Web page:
Medicare will pay physicians for procedures performed in teaching settings under the Medicare Physician Fee Schedule1. A teaching circumstance exists when a teaching physician involves a resident in the medical services rendered to a beneficiary2. Typically a claim would be filed under the physician’s name and National Provider Identifier (NPI) using the appropriate CPT/HCPS code plus the GC modifier. The GC modifier indicates, “This service has been performed in part by a resident under the direction of a teaching physician”3 and it certifies that the teaching physician met the performance requirement. In order for the coder to appropriately assign the GC modifier, the report must contain a number of key elements.
Teaching physician attestation
First and foremost the report must identify the teaching physician as he or she must perform the procedure or be present when the resident performs key or critical portions of the procedure. It is the NPI of the teaching physician that will be used to file the claim as payment is not made to the resident. The report will also identify the resident involved. The report can be prepared by either the teaching physician or the resident but the coder must be able to determine that the teaching physician performance requirement has been met. This is most commonly accomplished by use of a Teaching Physician Attestation (TPA). The TPA has different requirements depending on the type of procedure performed.
Diagnostic radiology TPA
For diagnostic radiology the teaching physician must read the study and either provide an interpretation or accept the interpretation provided by the resident with or without edit. A TPA for Diagnostic Radiology could simply state:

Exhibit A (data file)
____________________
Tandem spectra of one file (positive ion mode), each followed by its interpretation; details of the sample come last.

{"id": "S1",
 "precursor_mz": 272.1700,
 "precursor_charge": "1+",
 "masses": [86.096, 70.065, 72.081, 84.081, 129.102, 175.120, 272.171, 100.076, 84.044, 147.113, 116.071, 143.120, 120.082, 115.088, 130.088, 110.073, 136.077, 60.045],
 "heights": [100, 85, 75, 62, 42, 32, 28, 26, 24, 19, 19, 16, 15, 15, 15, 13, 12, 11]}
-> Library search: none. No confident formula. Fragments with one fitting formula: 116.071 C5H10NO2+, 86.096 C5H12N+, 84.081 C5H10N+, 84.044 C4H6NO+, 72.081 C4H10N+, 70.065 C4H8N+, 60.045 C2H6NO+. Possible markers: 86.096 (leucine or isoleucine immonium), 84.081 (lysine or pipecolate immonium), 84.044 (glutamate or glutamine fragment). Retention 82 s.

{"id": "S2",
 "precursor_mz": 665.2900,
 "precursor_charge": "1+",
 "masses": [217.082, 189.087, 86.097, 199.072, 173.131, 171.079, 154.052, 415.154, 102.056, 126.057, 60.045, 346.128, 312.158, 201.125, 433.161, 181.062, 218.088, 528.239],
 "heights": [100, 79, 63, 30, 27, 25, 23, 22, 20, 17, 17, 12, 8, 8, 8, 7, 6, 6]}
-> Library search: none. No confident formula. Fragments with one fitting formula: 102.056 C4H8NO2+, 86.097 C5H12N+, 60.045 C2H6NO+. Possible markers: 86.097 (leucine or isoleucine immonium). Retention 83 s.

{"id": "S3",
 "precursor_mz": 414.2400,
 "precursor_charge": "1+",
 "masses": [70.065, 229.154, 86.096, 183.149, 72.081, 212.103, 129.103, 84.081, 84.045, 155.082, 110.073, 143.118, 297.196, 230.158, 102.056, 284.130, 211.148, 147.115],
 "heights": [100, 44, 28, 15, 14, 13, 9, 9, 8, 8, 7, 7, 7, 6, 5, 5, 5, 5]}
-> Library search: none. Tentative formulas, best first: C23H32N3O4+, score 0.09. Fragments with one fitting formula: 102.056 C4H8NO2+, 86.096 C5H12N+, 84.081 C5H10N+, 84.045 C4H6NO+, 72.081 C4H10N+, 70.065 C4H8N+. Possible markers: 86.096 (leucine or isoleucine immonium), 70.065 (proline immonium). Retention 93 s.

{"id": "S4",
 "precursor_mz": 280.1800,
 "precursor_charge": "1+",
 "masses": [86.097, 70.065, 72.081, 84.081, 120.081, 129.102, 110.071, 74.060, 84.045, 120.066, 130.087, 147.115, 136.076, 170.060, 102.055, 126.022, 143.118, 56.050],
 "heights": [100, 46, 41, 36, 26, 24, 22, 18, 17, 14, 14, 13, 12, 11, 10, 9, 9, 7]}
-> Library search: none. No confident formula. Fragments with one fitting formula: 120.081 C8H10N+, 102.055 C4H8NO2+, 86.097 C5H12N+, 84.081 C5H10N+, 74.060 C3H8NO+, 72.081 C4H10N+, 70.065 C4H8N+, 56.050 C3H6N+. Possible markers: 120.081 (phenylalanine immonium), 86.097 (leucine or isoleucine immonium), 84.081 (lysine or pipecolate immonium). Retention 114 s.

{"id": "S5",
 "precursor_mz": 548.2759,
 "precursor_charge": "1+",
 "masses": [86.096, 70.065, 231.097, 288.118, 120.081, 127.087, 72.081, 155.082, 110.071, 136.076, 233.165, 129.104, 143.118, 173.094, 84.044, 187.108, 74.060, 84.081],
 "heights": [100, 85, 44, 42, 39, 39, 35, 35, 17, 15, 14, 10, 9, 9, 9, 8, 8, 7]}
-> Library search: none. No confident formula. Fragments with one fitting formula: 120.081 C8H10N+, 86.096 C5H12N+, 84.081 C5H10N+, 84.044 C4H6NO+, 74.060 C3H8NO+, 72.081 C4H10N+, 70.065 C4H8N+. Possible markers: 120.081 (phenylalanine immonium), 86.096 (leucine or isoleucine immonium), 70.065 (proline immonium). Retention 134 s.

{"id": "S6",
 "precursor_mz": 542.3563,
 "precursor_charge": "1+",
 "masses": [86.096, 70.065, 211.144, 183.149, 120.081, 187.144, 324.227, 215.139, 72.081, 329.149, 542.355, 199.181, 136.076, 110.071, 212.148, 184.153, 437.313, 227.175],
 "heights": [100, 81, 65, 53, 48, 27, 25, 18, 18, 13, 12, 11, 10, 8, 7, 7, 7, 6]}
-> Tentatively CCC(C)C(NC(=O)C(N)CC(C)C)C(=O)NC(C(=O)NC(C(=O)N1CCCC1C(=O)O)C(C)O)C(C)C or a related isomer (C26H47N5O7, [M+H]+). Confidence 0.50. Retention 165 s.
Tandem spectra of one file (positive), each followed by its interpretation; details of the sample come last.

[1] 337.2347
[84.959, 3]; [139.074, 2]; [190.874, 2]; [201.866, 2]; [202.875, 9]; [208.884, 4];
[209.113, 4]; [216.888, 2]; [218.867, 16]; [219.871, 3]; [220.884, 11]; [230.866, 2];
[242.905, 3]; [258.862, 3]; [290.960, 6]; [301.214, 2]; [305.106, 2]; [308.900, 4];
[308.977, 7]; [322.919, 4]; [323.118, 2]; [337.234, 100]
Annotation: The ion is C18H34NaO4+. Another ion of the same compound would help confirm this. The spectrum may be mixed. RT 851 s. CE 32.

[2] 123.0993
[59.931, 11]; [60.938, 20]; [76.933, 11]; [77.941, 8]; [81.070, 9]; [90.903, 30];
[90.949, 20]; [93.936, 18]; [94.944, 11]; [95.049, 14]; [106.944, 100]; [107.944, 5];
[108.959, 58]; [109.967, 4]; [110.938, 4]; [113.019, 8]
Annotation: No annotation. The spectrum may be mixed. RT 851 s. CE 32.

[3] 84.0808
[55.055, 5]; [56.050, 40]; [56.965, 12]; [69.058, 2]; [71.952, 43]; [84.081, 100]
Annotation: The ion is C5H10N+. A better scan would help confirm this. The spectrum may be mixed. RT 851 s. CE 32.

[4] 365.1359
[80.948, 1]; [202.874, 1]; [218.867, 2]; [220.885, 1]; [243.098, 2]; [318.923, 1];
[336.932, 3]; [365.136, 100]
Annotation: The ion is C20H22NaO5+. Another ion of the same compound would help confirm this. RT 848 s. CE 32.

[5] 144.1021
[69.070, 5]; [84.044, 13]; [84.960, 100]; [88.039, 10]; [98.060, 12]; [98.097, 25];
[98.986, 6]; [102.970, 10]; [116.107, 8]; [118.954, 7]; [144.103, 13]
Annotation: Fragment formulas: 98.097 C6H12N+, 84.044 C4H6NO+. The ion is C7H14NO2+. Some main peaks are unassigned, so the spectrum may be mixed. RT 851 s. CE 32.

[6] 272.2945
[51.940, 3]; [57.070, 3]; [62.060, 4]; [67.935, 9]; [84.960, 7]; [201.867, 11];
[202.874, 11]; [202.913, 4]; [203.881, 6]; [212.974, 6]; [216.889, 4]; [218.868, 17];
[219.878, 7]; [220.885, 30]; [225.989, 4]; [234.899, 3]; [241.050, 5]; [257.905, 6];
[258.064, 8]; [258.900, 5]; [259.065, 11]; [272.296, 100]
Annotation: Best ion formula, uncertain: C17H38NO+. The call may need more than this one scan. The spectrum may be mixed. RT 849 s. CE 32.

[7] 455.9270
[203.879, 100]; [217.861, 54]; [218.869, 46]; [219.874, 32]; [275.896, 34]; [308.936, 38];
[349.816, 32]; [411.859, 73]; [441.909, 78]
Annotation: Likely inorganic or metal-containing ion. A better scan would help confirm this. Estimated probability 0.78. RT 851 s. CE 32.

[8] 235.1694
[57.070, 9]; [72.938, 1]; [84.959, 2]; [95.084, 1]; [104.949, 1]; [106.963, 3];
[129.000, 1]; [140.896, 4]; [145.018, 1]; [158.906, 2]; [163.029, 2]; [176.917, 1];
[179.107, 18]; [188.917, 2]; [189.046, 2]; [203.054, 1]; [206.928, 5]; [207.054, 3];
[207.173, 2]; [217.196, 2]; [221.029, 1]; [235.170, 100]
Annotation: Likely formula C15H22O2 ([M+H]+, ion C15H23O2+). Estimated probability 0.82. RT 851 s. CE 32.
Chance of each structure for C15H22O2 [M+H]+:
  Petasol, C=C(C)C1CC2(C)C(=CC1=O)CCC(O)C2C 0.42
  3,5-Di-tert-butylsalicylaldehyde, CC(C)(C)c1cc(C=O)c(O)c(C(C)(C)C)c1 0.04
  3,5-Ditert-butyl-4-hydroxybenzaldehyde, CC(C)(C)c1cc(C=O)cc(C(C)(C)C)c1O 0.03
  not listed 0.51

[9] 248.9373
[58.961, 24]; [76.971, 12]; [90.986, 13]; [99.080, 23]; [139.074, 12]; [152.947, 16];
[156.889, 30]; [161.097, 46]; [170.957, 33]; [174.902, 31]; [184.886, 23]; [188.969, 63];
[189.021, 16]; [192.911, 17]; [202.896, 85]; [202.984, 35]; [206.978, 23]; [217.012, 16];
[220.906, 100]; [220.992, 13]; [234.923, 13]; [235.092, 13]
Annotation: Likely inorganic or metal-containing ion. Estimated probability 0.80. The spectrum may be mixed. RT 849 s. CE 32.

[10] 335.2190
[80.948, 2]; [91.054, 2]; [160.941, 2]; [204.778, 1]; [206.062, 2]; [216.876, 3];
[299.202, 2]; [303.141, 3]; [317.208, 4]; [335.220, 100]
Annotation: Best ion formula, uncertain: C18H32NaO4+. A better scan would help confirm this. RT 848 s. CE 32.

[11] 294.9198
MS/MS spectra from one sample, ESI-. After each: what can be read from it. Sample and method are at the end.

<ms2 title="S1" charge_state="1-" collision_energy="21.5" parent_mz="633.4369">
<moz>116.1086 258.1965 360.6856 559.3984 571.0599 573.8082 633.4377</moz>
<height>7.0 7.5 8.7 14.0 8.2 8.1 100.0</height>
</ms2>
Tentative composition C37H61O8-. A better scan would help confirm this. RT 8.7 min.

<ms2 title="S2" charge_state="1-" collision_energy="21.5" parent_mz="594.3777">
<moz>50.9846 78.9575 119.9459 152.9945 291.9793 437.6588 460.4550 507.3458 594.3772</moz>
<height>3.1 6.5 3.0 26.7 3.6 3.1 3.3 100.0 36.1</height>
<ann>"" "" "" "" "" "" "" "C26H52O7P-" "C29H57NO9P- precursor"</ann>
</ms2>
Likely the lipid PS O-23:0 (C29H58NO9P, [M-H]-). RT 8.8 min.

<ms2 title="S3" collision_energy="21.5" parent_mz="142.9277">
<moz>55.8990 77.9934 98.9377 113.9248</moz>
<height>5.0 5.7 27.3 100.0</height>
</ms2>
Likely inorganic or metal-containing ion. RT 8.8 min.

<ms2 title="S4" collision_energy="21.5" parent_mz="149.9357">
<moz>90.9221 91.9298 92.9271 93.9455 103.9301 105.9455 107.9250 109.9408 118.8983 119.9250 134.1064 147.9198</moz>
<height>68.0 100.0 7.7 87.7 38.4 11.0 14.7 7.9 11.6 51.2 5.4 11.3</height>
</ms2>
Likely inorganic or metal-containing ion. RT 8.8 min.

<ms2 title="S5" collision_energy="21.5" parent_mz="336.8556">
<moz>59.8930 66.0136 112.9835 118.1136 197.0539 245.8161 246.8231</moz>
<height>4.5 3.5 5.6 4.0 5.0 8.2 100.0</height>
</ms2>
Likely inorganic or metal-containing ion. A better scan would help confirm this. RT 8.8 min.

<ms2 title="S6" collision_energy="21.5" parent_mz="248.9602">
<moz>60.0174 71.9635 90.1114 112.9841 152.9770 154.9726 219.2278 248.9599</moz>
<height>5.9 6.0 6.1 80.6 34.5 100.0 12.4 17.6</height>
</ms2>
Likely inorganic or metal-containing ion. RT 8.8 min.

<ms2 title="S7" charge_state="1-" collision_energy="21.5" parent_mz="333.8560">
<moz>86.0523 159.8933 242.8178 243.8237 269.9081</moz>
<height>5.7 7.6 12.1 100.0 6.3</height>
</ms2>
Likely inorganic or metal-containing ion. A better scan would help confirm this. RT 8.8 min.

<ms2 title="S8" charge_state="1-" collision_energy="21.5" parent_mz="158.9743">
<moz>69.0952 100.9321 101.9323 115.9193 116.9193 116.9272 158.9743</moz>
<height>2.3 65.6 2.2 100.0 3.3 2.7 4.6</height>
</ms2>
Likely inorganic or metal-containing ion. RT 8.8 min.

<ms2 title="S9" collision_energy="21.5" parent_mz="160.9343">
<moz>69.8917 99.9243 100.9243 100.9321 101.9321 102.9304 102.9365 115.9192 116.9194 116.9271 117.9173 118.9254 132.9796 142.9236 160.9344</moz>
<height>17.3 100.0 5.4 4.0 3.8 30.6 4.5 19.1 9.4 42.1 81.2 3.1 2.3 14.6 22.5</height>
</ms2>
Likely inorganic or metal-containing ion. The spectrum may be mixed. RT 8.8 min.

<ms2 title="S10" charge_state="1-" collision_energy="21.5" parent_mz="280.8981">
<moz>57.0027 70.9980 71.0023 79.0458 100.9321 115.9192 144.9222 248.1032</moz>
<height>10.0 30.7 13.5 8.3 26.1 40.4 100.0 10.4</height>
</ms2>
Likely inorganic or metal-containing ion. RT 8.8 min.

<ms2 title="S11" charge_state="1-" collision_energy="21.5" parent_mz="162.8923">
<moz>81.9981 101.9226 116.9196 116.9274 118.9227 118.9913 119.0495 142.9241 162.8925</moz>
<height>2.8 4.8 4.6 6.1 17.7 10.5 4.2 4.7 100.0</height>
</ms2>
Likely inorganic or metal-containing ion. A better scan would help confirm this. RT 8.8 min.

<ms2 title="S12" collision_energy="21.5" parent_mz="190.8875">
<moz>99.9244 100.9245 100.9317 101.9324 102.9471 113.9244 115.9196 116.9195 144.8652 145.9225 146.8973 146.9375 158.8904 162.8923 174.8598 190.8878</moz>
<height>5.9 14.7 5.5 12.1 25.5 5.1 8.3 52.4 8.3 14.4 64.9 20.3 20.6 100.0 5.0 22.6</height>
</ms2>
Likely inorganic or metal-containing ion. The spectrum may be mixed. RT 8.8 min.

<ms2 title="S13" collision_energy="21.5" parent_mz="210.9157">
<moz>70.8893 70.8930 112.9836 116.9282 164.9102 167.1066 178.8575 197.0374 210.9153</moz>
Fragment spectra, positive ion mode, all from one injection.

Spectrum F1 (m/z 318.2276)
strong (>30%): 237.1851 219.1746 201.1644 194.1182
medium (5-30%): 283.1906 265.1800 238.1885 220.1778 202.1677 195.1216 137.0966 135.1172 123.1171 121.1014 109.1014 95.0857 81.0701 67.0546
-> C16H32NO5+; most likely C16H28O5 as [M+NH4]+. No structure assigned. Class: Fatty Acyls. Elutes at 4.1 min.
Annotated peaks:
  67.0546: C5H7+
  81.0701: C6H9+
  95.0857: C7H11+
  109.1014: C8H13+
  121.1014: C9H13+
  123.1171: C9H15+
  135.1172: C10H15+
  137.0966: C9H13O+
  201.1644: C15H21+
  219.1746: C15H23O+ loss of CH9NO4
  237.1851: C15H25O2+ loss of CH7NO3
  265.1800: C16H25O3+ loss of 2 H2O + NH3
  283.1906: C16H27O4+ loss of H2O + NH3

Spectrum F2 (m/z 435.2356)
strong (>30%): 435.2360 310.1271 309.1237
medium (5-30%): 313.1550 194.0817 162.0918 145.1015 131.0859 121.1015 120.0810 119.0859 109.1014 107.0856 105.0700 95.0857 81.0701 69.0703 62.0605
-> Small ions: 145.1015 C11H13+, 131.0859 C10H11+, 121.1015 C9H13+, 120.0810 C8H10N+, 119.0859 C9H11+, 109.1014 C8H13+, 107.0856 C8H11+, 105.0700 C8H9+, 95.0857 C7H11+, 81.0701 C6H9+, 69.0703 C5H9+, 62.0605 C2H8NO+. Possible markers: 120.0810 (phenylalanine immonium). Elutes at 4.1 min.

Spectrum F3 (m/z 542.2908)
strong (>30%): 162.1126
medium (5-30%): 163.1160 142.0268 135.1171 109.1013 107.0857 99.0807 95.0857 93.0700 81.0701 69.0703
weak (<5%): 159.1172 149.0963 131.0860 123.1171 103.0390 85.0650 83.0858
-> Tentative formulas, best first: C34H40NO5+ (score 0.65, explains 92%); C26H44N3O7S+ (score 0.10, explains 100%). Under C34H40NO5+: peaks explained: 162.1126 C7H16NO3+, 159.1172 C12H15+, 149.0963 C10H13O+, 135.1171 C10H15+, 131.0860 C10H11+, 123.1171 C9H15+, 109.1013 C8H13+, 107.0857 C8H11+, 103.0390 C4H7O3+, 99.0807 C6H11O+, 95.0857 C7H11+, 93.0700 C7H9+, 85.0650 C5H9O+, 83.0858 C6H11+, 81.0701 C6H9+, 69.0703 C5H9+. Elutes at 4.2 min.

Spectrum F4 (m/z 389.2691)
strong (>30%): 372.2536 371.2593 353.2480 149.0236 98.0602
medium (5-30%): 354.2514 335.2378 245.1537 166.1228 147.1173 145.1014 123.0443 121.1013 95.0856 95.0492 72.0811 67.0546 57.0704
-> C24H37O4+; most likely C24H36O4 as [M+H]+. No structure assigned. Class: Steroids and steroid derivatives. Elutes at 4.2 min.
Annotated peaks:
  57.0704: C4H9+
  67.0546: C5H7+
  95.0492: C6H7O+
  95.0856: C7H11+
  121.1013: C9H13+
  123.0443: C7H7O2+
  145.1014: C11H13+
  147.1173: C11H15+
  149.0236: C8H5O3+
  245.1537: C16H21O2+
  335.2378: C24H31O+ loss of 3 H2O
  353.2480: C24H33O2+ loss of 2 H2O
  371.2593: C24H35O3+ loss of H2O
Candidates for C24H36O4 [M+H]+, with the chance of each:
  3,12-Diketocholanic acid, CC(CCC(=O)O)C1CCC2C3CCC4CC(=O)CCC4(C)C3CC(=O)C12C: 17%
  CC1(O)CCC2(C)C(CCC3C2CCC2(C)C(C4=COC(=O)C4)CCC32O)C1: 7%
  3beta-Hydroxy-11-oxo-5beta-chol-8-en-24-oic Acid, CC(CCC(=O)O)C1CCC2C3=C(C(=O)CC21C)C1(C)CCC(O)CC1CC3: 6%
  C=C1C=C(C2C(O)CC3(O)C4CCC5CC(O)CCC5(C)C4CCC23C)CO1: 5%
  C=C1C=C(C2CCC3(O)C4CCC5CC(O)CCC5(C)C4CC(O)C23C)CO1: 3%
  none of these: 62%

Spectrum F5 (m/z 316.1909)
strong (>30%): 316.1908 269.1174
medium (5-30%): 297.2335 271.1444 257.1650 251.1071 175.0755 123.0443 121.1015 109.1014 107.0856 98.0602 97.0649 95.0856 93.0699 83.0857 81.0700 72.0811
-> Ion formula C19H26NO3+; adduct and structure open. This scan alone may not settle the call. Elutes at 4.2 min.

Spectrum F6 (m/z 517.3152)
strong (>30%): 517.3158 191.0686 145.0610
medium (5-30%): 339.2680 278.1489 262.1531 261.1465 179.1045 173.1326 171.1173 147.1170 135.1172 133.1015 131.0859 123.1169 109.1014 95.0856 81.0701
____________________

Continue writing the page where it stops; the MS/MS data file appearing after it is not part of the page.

“I personally reviewed the images and agree with the interpretation of the resident.”
An unacceptable TPA would be one that simply countersigned or did not document performance such as:
“Agree with above” or “Discussed with resident”.
Interventional radiology TPA
Interventional radiology has a more complicated TPA as it potentially documents the teaching physician’s performance, supervision and availability. The teaching physician is required to be physically present in the procedure room for the key portions of a surgical procedure and immediately available to assist if not present for the whole procedure. For example, if the physician is not present for the whole procedure he or she cannot be performing the key portions of another procedure. For minor procedures Medicare requires the teaching physician to present for the entire procedure. Medicare defines a minor procedure as five minutes or less.
Examples of a TPA for interventional radiology would be:
“I was present for the entire procedure” or “I was present for the key portions of the procedure and immediately available to assist.”
Sometimes interventional and diagnostic radiology come together in one report such as diagnostic angiograms or imaging guidance. In these instances a combination of TPAs would be required:
“I was present for the entire procedure and I personally reviewed the images and agree with the interpretation of the resident.”
The signatures of both the teaching physician and the resident also provide critical information to the coder. The report should be signed by both the teaching physician (TP) and the resident. If the report is only signed by the TP it would be considered personally performed by the physician and the GC modifier would not be applied. If the report is signed only by the resident we would not be able to file a claim.
This article was intended to present the report requirements of the teaching physician and not all aspects of teaching physician billing were discussed. For more information on residents and teaching physicians please click here or see Guidelines for Teaching Physicians, Interns, and Residents on the CMS web site.